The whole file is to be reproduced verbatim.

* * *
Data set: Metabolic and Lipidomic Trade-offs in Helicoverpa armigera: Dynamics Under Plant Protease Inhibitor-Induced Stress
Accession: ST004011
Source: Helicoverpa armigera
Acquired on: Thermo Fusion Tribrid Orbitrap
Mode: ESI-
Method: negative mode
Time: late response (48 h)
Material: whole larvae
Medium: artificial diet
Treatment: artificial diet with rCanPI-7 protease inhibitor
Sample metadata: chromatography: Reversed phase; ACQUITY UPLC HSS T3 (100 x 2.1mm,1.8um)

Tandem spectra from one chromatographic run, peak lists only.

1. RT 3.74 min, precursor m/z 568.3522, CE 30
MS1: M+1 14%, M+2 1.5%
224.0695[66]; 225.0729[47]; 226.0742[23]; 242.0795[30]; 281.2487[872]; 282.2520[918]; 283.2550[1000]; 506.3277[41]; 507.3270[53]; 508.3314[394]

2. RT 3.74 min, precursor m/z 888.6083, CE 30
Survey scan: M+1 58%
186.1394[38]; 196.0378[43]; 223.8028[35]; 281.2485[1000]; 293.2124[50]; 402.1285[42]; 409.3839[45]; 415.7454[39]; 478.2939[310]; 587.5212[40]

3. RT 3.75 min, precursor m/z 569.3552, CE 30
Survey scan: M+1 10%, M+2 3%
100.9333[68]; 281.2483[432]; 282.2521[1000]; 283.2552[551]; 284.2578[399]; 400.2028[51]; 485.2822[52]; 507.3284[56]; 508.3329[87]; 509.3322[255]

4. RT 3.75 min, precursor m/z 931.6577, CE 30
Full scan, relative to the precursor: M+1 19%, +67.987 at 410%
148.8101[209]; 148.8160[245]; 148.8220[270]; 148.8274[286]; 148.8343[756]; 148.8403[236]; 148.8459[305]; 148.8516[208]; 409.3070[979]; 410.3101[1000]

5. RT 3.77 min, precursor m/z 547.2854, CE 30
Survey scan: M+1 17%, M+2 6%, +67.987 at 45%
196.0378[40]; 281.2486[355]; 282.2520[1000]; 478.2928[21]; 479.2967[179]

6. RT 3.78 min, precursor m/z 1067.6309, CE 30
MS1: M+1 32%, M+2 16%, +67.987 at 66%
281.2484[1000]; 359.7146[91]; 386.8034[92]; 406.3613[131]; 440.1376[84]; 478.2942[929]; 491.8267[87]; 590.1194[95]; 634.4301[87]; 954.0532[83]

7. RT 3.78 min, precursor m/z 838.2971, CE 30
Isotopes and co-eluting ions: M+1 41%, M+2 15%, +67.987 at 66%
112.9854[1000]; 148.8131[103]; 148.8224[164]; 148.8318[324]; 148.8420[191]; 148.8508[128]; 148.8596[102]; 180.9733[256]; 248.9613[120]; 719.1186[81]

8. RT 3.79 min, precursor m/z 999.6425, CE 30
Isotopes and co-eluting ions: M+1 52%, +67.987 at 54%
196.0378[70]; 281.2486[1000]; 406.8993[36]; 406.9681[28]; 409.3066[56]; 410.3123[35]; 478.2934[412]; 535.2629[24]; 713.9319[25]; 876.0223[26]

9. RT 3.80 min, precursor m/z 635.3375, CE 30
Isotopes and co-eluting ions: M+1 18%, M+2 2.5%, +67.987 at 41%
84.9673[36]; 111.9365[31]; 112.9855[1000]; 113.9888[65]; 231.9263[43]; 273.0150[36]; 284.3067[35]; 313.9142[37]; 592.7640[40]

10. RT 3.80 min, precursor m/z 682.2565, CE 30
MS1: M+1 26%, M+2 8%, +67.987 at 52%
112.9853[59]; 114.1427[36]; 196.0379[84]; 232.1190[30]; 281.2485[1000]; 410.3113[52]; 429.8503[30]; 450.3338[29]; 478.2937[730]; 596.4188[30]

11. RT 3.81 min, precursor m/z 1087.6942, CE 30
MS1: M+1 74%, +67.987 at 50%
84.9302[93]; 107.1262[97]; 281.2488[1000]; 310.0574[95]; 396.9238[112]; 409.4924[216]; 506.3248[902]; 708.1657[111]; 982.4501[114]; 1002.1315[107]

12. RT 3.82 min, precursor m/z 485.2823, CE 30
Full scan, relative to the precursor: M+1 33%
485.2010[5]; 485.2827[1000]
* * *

Data set: Metabolic and Lipidomic Trade-offs in Helicoverpa armigera: Dynamics Under Plant Protease Inhibitor-Induced Stress
Accession: ST004011
Source: Helicoverpa armigera
Acquired on: Thermo Fusion Tribrid Orbitrap
Mode: ESI-
Method: negative mode
Time: late response (48 h)
Material: whole larvae
Medium: artificial diet
Treatment: artificial diet with rCanPI-7 protease inhibitor
Sample metadata: chromatography: Reversed phase; ACQUITY UPLC HSS T3 (100 x 2.1mm,1.8um)

Tandem spectra from one chromatographic run, peak lists only.

1. RT 3.74 min, precursor m/z 568.3522, CE 30
MS1: M+1 14%, M+2 1.5%
224.0695[66]; 225.0729[47]; 226.0742[23]; 242.0795[30]; 281.2487[872]; 282.2520[918]; 283.2550[1000]; 506.3277[41]; 507.3270[53]; 508.3314[394]

2. RT 3.74 min, precursor m/z 888.6083, CE 30
Survey scan: M+1 58%
186.1394[38]; 196.0378[43]; 223.8028[35]; 281.2485[1000]; 293.2124[50]; 402.1285[42]; 409.3839[45]; 415.7454[39]; 478.2939[310]; 587.5212[40]

3. RT 3.75 min, precursor m/z 569.3552, CE 30
Survey scan: M+1 10%, M+2 3%
100.9333[68]; 281.2483[432]; 282.2521[1000]; 283.2552[551]; 284.2578[399]; 400.2028[51]; 485.2822[52]; 507.3284[56]; 508.3329[87]; 509.3322[255]

4. RT 3.75 min, precursor m/z 931.6577, CE 30
Full scan, relative to the precursor: M+1 19%, +67.987 at 410%
148.8101[209]; 148.8160[245]; 148.8220[270]; 148.8274[286]; 148.8343[756]; 148.8403[236]; 148.8459[305]; 148.8516[208]; 409.3070[979]; 410.3101[1000]

5. RT 3.77 min, precursor m/z 547.2854, CE 30
Survey scan: M+1 17%, M+2 6%, +67.987 at 45%
196.0378[40]; 281.2486[355]; 282.2520[1000]; 478.2928[21]; 479.2967[179]

6. RT 3.78 min, precursor m/z 1067.6309, CE 30
MS1: M+1 32%, M+2 16%, +67.987 at 66%
281.2484[1000]; 359.7146[91]; 386.8034[92]; 406.3613[131]; 440.1376[84]; 478.2942[929]; 491.8267[87]; 590.1194[95]; 634.4301[87]; 954.0532[83]

7. RT 3.78 min, precursor m/z 838.2971, CE 30
Isotopes and co-eluting ions: M+1 41%, M+2 15%, +67.987 at 66%
112.9854[1000]; 148.8131[103]; 148.8224[164]; 148.8318[324]; 148.8420[191]; 148.8508[128]; 148.8596[102]; 180.9733[256]; 248.9613[120]; 719.1186[81]

8. RT 3.79 min, precursor m/z 999.6425, CE 30
Isotopes and co-eluting ions: M+1 52%, +67.987 at 54%
196.0378[70]; 281.2486[1000]; 406.8993[36]; 406.9681[28]; 409.3066[56]; 410.3123[35]; 478.2934[412]; 535.2629[24]; 713.9319[25]; 876.0223[26]

9. RT 3.80 min, precursor m/z 635.3375, CE 30
Isotopes and co-eluting ions: M+1 18%, M+2 2.5%, +67.987 at 41%
84.9673[36]; 111.9365[31]; 112.9855[1000]; 113.9888[65]; 231.9263[43]; 273.0150[36]; 284.3067[35]; 313.9142[37]; 592.7640[40]

10. RT 3.80 min, precursor m/z 682.2565, CE 30
MS1: M+1 26%, M+2 8%, +67.987 at 52%
112.9853[59]; 114.1427[36]; 196.0379[84]; 232.1190[30]; 281.2485[1000]; 410.3113[52]; 429.8503[30]; 450.3338[29]; 478.2937[730]; 596.4188[30]

11. RT 3.81 min, precursor m/z 1087.6942, CE 30
MS1: M+1 74%, +67.987 at 50%
84.9302[93]; 107.1262[97]; 281.2488[1000]; 310.0574[95]; 396.9238[112]; 409.4924[216]; 506.3248[902]; 708.1657[111]; 982.4501[114]; 1002.1315[107]

12. RT 3.82 min, precursor m/z 485.2823, CE 30
Full scan, relative to the precursor: M+1 33%
485.2010[5]; 485.2827[1000]